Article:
John Karna plays Rob, whose plans for this school day are to make a good impression with a college interviewer, survive the usual bullying in the hallway, and spend a quiet evening with good friend Gabrielle (Katie Findlay) watching the national spelling bee finals. But life intervenes in ways both cruel and miraculous: Though things go badly on many fronts, he also winds up having an unexpected tutoring session with Angela (Carlson Young), the school's resident object of lust, who invites him to her place and has more than studying on her mind. Just as that scenario reaches its climax, though, Rob wakes up as if from a wet dream, starting the same day over again.

The script, by Beers and Mathew Harawitz, offers a little less invention in this endless-repeat scenario than it might have. But Karna's initially stone-faced performance grows more enjoyable as Rob embraces the fact that he can do what he wants at school, safe in the knowledge that there will be no consequences as soon as he does what teenage boys are best at—so long as he can find a private place for a few moments of self-abuse, he'll escape to a fresh day. He briefly becomes "the Douchey Lama," philosophically embracing a life without repercussions.

An early focus on getting things right in bed with Angela plays out halfheartedly, and Rob's eventual attempt to figure out why he's stuck in a loop in hopes of escaping it proceeds without real clues. Though viewers will draw their own conclusions about what Rob's priorities should be, the film doesn't really lead them gently in that direction. Findlay makes an appealing should-be romantic interest; Alan Tudyk, as a surprisingly emotional interviewer, goes broader than usual but gets many of the film's biggest laughs. Tech departments are fine if similarly unsubtle; though the direction has some clumsy moments, they evoke ’80s low-budget comedies in ways that may be intentional.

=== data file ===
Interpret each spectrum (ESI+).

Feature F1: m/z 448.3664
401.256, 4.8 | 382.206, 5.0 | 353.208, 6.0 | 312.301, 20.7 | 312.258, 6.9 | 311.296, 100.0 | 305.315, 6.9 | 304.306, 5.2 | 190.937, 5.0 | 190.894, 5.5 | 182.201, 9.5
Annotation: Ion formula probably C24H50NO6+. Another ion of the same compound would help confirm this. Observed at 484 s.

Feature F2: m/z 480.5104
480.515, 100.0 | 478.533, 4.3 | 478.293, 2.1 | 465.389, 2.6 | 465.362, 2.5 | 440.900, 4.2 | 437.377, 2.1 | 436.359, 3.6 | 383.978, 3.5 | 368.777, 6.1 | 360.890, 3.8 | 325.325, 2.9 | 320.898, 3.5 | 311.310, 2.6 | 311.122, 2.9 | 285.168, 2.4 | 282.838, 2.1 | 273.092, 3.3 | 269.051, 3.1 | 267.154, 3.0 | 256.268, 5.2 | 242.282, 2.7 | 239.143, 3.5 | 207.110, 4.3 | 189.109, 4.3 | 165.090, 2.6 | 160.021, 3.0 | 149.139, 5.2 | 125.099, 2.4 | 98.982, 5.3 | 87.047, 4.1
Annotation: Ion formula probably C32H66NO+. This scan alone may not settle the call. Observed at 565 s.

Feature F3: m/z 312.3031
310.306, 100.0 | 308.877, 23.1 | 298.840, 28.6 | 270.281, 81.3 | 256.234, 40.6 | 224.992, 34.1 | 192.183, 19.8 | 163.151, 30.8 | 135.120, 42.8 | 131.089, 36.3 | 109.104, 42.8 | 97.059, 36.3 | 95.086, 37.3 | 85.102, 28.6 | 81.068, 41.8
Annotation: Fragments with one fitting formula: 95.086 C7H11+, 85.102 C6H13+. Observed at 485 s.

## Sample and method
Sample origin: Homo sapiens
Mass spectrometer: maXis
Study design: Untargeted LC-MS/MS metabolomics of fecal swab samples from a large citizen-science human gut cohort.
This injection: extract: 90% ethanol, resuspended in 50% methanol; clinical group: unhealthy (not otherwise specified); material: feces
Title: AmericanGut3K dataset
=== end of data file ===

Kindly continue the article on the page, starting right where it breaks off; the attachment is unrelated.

The Hollywood Reporter

Click here for cast & crew information.
Post a Comment
Asterisk (*) is a required field.
* Author: 
Rate This Article: (1=Bad, 5=Perfect)

*Comment:
 

More Specialty Releases

PK
Film Review: PK

An alien trying to return home tangles with religious authorities in a low-key Bollywood message drama. More »

A Small Section
Film Review: A Small Section of the World

Worthy but uninvolving documentary about the coffee-producing women of Costa Rica. More »

Sagrada
Film Review: Sagrada: The Mystery of Creation

The fabulous 130-year work-in-progress that is Barcelona's Sagrada Familia cathedral, as well as its crazy-brilliant originator, Antonio Gaudi, is the focus of this vividly informative documentary. More »

Inside the Mind of Leonardo
Film Review: Inside the Mind of Leonardo in 3D

Documentary-feature hybrid that offers unexpected insight into the world of Leonardo da Vinci, but nonetheless suffers from a heavy hand and pretentious sensibility. More »

ADVERTISEMENT



REVIEWS

Into the Woods
Film Review: Into the Woods

Over-scaled, too dark and only intermittently charming Sondheim musical adaptation does a disservice to a great cast and is often so noisy you can't even appreciate the music. More »

The H obbit: The Battle of the Five Armies
Film Review: The Hobbit: The Battle of the Five Armies

After rewriting the rules for modern fantasy cinema, for the better and worse, Peter Jackson’s six-film Tolkien saga slams, bangs and shudders to a long-overdue conclusion. More »

Player for the Film Journal International website.


ADVERTISEMENT



INDUSTRY GUIDES

» Blue Sheets
FJI's guide to upcoming movie releases, including films in production and development. Check back weekly for the latest additions.

» Distribution Guide
» Equipment Guide
» Exhibition Guide

ORDER A PRINT SUBSCRIPTION

Film Journal International

Subscribe to the monthly print edition of Film Journal International and get the full visual impact of this valuable resource for the cinema business.

» Click Here

SPONSORSHIP OPPORTUNITIES

Learn how to promote your company at the Film Expo Group events: ShowEast, CineEurope, and CineAsia.

» Click Here